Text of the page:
Tait Walker - Chartered Accountants Logo

Day 3 – Selling a Business

IT DIGITAL CREATIVE

Day 3 – Selling a Business

CORPORATE FINANCE

Welcome to day three of our Corporate Finance blog series on selling a business. Today the team look at identifying prospective buyers.

Identifying a robust list of prospective buyers for your company is an essential part of the sale process. If two or more interested parties can be identified, a competitive bidding process can boost sale proceeds.

Collating a detailed list of the buyers who may be interested in your business is a time consuming task. The key is ensuring that all potential buyers have been considered, including the following broad categories: competitors, customers, suppliers, new market entrants, your own management team and investors.

Direct competitors

  • For confidentiality reasons a vendor might not wish to approach direct competitors. Even where information is supplied to competitors on a confidential basis, there is always a danger that competitors will identify the company for sale and disclose the information to the market, try to win business away from the company or poach the vendor’s key employees.
  • Although a vendor should always consider that a competitor may be embarking on a ‘fishing’ exercise for information purposes, a competitor can also offer significant benefits through potential synergies and cost savings. If the business is compatible, a competitor may be willing to “pay the price” to acquire a ready-made means to expand.

Companies in related sectors

  • Although most companies focus on their core business stream, some companies still make acquisitions in related industries. It can help an acquirer enter a new market and they may pay a premium price.
  • Lateral thinking in terms of identifying related sectors and potentially acquisitive companies within them is important when determining a list of likely buyers.

Suppliers and customers

  • Vertical integration can work in certain cases. For example if the company being sold accounts for a large proportion of a supplier’s sales, the supplier may be interested in the acquisition opportunity as a defensive strategy to protect turnover.

International buyers

  • Overseas acquirers accounted for 34% of UK acquisitions in Q2 2014 (Office for National Statistics).
  • International buyers typically purchase UK companies to gain a foot hold in the UK.
  • Foreign acquirers will often pay more than a domestic trade purchaser but the sales process can often take longer and there are significant cultural and legal implications to consider.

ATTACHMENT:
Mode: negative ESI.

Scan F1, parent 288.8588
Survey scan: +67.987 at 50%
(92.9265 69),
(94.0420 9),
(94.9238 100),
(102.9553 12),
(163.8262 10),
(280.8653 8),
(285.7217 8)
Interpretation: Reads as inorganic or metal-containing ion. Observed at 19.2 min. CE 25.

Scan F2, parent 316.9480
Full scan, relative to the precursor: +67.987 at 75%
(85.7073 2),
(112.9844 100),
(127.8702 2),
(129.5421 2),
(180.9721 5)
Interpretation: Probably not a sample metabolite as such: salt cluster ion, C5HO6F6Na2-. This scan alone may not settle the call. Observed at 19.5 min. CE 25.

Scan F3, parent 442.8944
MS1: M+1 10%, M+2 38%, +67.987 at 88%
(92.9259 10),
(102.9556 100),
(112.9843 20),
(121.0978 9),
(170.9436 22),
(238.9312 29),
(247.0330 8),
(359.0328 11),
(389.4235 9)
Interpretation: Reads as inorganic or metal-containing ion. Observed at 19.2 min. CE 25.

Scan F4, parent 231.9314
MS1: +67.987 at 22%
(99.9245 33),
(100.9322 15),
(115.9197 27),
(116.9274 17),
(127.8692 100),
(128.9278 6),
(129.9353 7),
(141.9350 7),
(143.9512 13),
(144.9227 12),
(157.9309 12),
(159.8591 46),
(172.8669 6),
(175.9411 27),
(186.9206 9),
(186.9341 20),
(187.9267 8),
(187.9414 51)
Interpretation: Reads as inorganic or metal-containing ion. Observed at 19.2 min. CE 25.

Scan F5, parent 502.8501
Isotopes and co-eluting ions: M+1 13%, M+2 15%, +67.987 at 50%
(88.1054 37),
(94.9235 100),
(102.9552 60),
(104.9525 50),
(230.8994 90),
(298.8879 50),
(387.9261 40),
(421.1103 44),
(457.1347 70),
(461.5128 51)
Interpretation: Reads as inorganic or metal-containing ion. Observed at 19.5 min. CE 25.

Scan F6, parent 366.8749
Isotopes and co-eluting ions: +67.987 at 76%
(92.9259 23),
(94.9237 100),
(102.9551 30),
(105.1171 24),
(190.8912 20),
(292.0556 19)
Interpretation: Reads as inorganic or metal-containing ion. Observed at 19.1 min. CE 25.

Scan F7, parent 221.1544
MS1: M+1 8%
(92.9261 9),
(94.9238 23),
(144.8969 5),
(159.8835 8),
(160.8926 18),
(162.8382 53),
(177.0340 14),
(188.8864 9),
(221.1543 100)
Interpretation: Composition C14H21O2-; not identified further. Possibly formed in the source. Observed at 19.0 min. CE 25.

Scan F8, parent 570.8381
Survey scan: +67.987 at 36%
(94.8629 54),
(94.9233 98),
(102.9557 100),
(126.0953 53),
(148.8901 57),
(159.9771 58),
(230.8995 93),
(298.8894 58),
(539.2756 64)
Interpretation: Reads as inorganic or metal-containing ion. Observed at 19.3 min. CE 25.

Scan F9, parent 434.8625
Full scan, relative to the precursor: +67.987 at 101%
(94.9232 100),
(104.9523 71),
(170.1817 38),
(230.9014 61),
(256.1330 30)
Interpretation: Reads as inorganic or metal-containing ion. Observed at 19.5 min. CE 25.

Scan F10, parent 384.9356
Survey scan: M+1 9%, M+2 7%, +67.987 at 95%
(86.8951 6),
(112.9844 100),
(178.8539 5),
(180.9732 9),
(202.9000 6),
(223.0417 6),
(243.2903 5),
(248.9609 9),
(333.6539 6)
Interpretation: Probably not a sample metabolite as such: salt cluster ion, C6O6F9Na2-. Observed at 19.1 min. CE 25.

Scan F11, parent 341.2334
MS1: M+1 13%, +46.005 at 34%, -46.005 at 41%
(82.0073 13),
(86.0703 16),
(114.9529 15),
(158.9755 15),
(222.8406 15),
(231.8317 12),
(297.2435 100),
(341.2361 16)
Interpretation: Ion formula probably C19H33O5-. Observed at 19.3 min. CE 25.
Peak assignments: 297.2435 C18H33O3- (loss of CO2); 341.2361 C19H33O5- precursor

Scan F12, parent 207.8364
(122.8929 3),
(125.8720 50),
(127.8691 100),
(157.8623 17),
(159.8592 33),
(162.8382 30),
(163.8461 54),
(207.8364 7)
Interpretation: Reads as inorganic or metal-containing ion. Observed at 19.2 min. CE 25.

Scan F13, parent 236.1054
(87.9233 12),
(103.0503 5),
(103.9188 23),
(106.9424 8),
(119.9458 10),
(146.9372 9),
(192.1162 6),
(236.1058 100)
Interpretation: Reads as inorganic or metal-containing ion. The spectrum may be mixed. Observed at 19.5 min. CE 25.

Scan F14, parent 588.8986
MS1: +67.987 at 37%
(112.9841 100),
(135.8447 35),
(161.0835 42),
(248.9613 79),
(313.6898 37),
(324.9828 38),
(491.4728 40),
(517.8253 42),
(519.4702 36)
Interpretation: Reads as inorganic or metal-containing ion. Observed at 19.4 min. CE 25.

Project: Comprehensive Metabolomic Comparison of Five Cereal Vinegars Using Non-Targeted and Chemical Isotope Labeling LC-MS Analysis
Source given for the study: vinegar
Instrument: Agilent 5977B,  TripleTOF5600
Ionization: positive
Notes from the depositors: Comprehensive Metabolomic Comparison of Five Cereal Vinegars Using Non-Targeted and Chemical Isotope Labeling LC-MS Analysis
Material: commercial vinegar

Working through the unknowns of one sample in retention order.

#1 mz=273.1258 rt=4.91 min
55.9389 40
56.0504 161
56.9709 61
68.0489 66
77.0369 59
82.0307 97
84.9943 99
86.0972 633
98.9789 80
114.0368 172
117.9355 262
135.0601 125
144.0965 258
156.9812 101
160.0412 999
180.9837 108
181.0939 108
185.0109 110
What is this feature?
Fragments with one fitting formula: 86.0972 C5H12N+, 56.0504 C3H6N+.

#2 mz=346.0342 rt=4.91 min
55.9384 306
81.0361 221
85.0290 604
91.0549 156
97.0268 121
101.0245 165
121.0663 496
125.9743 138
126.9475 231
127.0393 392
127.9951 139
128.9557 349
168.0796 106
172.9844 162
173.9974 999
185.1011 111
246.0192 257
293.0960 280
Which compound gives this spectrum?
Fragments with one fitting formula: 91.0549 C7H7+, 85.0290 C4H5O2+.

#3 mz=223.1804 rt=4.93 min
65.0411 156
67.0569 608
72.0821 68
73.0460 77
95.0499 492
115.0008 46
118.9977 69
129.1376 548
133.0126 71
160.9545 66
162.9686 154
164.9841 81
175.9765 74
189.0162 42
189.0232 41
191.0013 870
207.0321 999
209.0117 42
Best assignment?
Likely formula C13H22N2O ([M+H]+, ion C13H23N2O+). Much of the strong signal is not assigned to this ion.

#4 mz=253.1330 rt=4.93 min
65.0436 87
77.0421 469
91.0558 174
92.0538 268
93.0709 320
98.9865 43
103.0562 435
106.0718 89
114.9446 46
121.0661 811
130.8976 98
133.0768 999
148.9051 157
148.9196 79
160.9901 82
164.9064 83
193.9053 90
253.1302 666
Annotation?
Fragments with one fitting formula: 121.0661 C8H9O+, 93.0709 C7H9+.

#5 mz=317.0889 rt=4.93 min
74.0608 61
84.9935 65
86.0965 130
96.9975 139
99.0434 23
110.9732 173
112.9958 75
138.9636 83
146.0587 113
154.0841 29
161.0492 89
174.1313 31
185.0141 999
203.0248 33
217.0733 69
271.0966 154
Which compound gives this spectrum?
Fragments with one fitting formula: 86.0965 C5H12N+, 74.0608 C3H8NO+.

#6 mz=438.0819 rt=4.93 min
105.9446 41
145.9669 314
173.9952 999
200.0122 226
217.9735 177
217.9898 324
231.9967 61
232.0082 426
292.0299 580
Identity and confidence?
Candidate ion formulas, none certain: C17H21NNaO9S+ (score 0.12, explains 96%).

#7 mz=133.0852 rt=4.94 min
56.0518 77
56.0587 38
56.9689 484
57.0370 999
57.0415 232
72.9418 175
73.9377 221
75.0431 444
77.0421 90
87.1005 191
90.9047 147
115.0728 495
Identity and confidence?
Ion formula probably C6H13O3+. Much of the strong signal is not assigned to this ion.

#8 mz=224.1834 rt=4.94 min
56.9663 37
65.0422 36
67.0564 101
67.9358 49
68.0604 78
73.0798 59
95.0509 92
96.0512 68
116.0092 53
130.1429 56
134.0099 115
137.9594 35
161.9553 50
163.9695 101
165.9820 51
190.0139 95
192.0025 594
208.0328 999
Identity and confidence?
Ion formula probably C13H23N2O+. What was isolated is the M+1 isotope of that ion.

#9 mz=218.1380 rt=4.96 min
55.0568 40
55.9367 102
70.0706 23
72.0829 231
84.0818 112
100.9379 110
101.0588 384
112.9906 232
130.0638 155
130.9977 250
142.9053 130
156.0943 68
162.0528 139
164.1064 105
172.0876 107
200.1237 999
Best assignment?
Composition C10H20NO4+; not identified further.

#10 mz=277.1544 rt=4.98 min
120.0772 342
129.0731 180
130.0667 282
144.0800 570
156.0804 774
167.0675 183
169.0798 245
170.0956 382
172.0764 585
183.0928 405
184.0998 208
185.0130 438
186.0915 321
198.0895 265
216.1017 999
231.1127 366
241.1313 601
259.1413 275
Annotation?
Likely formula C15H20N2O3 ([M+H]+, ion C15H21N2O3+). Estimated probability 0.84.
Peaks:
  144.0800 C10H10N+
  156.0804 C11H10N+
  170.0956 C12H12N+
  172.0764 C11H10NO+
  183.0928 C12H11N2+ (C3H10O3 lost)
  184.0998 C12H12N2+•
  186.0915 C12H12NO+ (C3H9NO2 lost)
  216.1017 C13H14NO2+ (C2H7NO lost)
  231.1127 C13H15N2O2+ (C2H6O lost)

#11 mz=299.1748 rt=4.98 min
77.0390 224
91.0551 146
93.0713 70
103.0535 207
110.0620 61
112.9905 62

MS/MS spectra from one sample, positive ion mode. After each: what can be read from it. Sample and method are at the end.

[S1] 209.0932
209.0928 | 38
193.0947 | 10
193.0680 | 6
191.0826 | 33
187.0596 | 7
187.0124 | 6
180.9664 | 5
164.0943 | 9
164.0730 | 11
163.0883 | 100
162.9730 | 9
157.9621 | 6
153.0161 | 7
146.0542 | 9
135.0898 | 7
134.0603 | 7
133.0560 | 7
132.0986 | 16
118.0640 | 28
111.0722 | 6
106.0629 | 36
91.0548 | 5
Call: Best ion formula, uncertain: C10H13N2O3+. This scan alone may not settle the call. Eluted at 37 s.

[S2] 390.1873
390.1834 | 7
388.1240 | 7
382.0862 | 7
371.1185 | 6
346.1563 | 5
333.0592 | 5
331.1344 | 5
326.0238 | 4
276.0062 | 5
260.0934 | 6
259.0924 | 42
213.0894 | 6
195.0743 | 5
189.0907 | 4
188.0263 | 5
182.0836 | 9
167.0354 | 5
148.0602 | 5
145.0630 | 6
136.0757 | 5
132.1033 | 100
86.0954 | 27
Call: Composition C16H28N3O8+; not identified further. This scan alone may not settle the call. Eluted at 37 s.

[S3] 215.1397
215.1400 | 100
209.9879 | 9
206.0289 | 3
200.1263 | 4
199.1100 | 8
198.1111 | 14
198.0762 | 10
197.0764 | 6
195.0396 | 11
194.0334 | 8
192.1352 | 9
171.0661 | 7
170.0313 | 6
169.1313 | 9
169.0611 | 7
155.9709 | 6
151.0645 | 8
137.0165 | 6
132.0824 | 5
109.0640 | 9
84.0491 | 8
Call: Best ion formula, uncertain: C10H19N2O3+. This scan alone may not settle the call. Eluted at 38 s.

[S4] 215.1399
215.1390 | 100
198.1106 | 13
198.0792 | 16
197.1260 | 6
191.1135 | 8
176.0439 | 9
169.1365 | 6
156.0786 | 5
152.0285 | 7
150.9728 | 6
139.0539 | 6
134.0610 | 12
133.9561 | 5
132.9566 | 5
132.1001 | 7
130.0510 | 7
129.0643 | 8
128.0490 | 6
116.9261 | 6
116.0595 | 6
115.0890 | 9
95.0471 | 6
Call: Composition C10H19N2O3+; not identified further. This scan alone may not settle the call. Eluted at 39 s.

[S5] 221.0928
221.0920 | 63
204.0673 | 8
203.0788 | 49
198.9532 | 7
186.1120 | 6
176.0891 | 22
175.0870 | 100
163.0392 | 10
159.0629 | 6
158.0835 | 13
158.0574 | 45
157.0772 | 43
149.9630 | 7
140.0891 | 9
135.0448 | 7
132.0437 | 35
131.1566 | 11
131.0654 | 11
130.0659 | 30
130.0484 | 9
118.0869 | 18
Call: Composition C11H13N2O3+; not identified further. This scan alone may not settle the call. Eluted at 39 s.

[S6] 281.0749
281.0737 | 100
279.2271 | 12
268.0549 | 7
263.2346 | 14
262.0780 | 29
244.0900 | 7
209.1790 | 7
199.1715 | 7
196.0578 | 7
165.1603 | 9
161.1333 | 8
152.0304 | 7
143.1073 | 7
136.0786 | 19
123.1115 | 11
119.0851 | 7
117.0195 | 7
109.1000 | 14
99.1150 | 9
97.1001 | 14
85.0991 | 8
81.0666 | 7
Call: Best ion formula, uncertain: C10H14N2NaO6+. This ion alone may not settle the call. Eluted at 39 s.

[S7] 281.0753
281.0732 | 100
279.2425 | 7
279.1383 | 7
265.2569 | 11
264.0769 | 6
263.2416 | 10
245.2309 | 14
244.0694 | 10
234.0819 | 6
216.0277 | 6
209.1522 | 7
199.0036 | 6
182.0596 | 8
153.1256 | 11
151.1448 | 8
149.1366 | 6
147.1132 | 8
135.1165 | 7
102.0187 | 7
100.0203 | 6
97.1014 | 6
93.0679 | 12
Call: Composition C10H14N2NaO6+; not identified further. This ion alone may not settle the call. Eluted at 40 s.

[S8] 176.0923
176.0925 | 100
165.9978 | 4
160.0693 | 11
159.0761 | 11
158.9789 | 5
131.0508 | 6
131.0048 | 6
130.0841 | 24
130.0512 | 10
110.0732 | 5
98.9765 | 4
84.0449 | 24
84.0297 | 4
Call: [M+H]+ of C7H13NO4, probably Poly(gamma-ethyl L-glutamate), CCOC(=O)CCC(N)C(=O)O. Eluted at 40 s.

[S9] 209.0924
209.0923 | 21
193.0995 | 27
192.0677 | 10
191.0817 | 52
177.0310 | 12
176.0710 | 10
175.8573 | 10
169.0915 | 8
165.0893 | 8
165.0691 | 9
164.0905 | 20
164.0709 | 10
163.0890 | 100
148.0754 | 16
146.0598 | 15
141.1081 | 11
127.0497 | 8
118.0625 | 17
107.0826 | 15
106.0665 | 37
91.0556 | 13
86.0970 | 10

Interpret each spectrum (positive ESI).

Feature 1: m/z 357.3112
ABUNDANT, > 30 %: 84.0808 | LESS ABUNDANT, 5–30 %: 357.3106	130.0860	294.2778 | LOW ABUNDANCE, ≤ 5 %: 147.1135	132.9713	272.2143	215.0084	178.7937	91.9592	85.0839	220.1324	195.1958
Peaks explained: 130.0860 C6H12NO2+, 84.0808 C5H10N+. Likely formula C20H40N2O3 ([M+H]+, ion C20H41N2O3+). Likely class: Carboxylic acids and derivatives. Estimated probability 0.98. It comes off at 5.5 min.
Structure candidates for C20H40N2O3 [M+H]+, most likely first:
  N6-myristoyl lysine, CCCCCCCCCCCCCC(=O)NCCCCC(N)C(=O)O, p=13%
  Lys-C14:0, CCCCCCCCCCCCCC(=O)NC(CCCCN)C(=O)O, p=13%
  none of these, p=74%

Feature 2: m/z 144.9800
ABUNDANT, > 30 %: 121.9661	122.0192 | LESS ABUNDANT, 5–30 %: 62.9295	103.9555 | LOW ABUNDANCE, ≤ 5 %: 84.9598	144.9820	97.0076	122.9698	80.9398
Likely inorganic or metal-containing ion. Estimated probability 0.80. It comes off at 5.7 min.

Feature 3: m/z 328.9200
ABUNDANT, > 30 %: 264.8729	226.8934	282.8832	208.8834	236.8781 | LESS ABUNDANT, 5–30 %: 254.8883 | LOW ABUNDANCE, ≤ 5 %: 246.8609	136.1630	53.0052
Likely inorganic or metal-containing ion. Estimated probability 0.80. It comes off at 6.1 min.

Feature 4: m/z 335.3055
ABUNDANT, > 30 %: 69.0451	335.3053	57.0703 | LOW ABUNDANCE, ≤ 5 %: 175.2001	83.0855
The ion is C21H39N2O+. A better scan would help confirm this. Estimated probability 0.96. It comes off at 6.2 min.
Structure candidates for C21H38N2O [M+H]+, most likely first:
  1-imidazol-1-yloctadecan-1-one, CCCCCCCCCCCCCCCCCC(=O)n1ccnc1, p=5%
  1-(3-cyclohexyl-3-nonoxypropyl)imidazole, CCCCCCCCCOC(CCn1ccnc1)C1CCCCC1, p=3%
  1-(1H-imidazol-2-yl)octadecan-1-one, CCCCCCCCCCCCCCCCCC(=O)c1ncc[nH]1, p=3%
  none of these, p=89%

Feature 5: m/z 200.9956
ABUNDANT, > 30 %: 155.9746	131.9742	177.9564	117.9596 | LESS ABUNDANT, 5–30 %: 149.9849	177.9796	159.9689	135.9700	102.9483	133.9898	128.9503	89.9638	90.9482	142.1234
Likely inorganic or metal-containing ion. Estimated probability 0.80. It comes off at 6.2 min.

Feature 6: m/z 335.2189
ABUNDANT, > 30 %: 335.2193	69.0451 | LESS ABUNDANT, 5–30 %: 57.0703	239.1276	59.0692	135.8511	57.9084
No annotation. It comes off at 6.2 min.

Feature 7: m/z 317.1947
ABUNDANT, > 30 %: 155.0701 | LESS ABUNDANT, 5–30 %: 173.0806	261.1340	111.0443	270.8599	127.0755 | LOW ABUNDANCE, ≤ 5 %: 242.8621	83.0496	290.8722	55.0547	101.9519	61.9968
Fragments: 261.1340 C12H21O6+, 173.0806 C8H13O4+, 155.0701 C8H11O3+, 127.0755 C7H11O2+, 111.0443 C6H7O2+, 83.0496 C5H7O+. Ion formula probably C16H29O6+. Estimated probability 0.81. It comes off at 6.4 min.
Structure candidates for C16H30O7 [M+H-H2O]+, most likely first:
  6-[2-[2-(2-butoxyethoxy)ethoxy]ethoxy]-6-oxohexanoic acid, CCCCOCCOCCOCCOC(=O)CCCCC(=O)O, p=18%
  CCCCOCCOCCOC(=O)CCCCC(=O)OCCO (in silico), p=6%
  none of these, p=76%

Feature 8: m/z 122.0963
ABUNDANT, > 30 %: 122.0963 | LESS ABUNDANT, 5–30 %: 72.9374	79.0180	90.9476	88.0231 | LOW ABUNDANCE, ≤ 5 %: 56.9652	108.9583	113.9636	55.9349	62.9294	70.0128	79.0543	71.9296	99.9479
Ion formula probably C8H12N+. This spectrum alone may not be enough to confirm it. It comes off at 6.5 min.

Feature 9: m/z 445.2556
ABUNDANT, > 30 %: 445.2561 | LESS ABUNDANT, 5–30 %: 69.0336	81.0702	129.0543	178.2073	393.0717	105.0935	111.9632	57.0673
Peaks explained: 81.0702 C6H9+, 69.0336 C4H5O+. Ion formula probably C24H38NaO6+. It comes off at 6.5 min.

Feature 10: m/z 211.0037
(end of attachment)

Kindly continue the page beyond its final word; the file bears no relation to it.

Management buy-outs (MBOs)

  • Key employees have significant ‘inside knowledge’ and could be interested in taking over the company. Inside knowledge lowers risk, but the main problem is availability of cash and the fact that the vendor should be prepared for discussion around deferred consideration, earn out and consulting arrangements.
  • For an MBO to be feasible, the management remaining with the business following the sale may need to be strengthened to ensure ongoing success.

When identifying buyers the initial list should include no more than 30 names, with a backup ‘B’ list if the ‘A’ list does not produce one or more interested parties. When approaching potential buyers, the business for sale is kept anonymous by using a Corporate Finance advisor who develops a tailored approach to each interested party, contacting the right person at the target company personally.

The IM should be sent out to all interested parties with an outline timetable requesting opening offers on a set date. Once offers have been received a short list is drawn up. It is important at this stage in the process to reject buyers without finance in place to make the purchase and to consider deal structure and the vendor’s objectives.

Understanding the purchaser’s objectives

When presenting information to each potential purchaser it is important for the vendor to understand the potential purchaser’s viewpoint and to ascertain what it is seeking to achieve from the acquisition. Synergies should be highlighted where possible. A purchaser’s starting point in any price negotiations will be that they should not pay for any synergies that they bring to the vendor’s business. However, they may be forced to price in some of these synergies in order to win a competitive auction involving other purchasers who bring similar synergistic benefits to the table.

 

If you would like some further advice in identifying buyers for your company, please contact a member of our Corporate Finance team.

Share on FacebookTweet about this on TwitterShare on Google+Share on LinkedIn